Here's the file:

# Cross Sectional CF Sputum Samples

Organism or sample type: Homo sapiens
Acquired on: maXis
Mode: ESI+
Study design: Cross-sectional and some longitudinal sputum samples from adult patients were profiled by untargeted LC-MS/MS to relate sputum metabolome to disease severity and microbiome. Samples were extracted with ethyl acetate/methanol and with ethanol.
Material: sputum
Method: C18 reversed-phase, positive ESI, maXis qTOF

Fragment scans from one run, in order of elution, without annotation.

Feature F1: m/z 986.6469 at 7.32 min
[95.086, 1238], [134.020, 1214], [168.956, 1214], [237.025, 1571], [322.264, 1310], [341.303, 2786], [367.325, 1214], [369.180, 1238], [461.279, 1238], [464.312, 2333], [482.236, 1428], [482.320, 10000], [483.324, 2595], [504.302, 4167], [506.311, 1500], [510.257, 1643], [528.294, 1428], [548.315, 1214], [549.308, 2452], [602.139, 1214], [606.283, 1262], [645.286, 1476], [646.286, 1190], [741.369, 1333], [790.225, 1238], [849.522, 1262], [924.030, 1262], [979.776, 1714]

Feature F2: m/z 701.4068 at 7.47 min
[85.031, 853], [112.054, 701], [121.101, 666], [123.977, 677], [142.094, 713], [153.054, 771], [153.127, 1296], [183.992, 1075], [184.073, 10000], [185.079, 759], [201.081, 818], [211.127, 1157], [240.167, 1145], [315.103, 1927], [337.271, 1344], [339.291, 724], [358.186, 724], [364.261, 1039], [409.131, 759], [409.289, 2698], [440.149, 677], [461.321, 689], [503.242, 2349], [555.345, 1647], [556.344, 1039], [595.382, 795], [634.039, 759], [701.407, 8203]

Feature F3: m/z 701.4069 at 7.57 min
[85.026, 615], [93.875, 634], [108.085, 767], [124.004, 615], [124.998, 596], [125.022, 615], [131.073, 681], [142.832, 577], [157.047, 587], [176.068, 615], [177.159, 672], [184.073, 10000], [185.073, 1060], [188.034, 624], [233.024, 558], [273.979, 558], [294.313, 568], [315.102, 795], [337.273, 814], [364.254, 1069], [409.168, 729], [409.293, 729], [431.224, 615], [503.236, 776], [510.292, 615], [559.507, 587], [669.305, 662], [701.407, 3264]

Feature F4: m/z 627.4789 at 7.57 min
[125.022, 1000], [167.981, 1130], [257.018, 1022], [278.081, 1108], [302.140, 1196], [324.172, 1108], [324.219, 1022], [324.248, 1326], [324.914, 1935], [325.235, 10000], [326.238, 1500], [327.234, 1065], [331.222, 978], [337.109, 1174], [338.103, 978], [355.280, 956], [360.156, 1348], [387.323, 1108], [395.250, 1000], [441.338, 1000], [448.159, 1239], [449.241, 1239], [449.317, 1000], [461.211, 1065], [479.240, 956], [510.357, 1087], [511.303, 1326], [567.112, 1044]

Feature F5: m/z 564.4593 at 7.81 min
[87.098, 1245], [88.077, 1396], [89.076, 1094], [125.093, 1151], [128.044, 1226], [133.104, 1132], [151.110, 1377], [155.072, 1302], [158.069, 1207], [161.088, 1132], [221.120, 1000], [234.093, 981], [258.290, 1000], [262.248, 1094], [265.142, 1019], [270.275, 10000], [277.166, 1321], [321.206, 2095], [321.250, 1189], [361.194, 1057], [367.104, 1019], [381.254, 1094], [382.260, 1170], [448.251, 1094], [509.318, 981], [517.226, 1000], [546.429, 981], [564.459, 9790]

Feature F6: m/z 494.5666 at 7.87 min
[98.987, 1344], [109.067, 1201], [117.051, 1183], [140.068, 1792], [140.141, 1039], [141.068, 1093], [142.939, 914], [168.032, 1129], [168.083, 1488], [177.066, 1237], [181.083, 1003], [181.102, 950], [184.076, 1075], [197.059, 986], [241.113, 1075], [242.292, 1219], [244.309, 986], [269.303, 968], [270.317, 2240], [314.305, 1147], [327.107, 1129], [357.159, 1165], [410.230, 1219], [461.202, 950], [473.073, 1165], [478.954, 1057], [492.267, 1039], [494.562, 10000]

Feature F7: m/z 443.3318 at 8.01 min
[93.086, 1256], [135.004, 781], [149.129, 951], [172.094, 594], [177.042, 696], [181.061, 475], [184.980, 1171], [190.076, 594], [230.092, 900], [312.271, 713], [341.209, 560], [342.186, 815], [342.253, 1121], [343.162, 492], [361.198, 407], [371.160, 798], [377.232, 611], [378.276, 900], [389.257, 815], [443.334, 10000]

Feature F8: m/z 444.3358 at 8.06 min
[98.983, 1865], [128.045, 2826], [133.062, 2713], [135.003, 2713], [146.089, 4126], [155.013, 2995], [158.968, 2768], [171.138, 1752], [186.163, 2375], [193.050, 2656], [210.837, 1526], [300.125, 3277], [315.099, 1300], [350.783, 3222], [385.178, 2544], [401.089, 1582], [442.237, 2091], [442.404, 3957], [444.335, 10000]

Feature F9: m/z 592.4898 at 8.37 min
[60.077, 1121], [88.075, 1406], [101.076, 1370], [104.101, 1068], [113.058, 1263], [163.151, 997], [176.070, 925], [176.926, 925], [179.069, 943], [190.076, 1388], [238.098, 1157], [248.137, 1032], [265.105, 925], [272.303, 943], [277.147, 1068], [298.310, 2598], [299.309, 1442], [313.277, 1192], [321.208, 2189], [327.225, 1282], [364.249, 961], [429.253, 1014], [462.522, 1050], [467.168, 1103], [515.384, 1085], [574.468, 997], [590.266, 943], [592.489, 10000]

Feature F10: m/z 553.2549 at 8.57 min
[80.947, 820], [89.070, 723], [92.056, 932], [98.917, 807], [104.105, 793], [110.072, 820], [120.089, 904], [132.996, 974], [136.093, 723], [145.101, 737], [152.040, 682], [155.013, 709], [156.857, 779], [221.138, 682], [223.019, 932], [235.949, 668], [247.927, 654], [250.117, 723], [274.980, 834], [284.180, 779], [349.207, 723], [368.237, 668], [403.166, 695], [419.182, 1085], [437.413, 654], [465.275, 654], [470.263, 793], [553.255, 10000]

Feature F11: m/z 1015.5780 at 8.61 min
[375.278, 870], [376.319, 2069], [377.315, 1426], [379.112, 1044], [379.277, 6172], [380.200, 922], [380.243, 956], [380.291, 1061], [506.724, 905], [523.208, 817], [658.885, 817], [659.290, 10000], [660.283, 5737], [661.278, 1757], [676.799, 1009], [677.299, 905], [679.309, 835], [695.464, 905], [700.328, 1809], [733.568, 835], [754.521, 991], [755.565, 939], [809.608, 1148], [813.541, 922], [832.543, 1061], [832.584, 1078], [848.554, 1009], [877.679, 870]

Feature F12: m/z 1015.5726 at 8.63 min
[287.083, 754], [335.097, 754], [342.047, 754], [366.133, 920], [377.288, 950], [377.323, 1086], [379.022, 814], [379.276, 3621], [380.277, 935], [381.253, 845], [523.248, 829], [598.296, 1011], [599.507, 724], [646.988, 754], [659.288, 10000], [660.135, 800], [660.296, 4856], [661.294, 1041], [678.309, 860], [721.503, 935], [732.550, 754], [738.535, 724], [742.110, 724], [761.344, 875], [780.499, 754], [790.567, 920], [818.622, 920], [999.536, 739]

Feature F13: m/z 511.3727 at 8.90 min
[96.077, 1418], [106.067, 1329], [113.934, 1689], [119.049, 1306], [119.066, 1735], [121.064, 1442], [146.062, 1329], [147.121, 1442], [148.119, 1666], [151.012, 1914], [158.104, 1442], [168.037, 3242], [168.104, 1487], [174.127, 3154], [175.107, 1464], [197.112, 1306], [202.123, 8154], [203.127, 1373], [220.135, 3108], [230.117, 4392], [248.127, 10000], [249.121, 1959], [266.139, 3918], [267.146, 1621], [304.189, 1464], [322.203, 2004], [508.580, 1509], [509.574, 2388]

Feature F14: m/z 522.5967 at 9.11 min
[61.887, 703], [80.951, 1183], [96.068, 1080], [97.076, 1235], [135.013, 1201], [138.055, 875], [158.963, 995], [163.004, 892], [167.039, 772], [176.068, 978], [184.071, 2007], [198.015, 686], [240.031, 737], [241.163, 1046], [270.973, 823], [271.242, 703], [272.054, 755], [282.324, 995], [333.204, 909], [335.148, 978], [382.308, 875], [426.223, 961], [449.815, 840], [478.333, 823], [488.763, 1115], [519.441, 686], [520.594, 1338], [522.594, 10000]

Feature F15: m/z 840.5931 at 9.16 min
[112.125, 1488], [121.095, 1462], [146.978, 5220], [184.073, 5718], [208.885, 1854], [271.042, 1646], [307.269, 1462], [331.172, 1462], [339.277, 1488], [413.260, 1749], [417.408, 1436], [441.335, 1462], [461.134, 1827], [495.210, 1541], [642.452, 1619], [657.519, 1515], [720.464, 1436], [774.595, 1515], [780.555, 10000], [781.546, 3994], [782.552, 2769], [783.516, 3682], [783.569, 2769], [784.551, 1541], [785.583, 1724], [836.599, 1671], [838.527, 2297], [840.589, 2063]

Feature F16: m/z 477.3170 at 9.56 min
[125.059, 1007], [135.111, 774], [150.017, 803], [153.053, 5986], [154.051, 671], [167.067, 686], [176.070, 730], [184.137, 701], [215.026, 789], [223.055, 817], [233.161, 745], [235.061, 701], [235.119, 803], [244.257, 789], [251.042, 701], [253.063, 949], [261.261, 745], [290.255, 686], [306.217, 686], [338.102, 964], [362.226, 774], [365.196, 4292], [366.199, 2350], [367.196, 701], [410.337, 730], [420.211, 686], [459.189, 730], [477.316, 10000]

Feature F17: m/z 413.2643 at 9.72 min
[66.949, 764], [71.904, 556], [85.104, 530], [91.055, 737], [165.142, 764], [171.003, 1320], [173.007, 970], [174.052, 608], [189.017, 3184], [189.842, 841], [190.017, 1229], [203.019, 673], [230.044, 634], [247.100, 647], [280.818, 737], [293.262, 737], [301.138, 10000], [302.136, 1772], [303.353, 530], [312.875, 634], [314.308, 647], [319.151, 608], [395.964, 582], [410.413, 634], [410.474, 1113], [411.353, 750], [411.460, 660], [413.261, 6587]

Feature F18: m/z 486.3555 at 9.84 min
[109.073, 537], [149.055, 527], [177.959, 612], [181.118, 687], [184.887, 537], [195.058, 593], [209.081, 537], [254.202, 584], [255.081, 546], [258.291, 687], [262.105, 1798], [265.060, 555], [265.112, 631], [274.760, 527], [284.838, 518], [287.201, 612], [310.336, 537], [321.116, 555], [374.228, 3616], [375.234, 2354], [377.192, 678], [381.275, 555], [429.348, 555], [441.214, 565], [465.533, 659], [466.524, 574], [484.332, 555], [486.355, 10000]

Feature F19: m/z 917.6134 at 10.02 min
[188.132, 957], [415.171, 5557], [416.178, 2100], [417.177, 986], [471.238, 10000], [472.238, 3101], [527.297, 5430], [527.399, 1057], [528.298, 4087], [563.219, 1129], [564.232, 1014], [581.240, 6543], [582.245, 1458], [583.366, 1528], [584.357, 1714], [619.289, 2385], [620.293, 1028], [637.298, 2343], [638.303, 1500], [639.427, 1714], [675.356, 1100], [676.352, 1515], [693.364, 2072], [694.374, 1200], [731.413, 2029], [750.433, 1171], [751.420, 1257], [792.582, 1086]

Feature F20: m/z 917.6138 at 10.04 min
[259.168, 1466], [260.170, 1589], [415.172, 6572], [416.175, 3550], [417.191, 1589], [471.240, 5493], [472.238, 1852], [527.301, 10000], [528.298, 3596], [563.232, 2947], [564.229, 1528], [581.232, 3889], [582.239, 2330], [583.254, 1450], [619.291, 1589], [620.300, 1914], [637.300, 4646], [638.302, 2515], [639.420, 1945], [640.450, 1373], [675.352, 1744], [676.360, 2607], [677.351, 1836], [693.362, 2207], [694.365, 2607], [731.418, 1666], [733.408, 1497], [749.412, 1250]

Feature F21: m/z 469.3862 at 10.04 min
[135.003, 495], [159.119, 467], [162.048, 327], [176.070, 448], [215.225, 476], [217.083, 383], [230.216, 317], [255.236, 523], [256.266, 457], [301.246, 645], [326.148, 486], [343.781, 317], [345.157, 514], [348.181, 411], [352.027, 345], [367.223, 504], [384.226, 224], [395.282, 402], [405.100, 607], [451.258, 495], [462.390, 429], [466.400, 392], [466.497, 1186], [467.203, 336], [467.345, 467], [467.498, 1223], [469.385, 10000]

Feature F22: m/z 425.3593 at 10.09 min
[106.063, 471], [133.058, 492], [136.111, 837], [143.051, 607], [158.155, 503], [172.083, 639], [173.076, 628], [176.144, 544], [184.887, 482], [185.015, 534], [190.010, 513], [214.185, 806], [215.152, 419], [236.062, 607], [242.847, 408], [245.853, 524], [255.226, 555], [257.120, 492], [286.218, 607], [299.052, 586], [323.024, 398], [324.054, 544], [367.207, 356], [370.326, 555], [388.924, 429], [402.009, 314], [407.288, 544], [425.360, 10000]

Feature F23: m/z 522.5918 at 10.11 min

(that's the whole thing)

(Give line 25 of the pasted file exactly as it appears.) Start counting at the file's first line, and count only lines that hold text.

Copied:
Feature F9: m/z 592.4898 at 8.37 min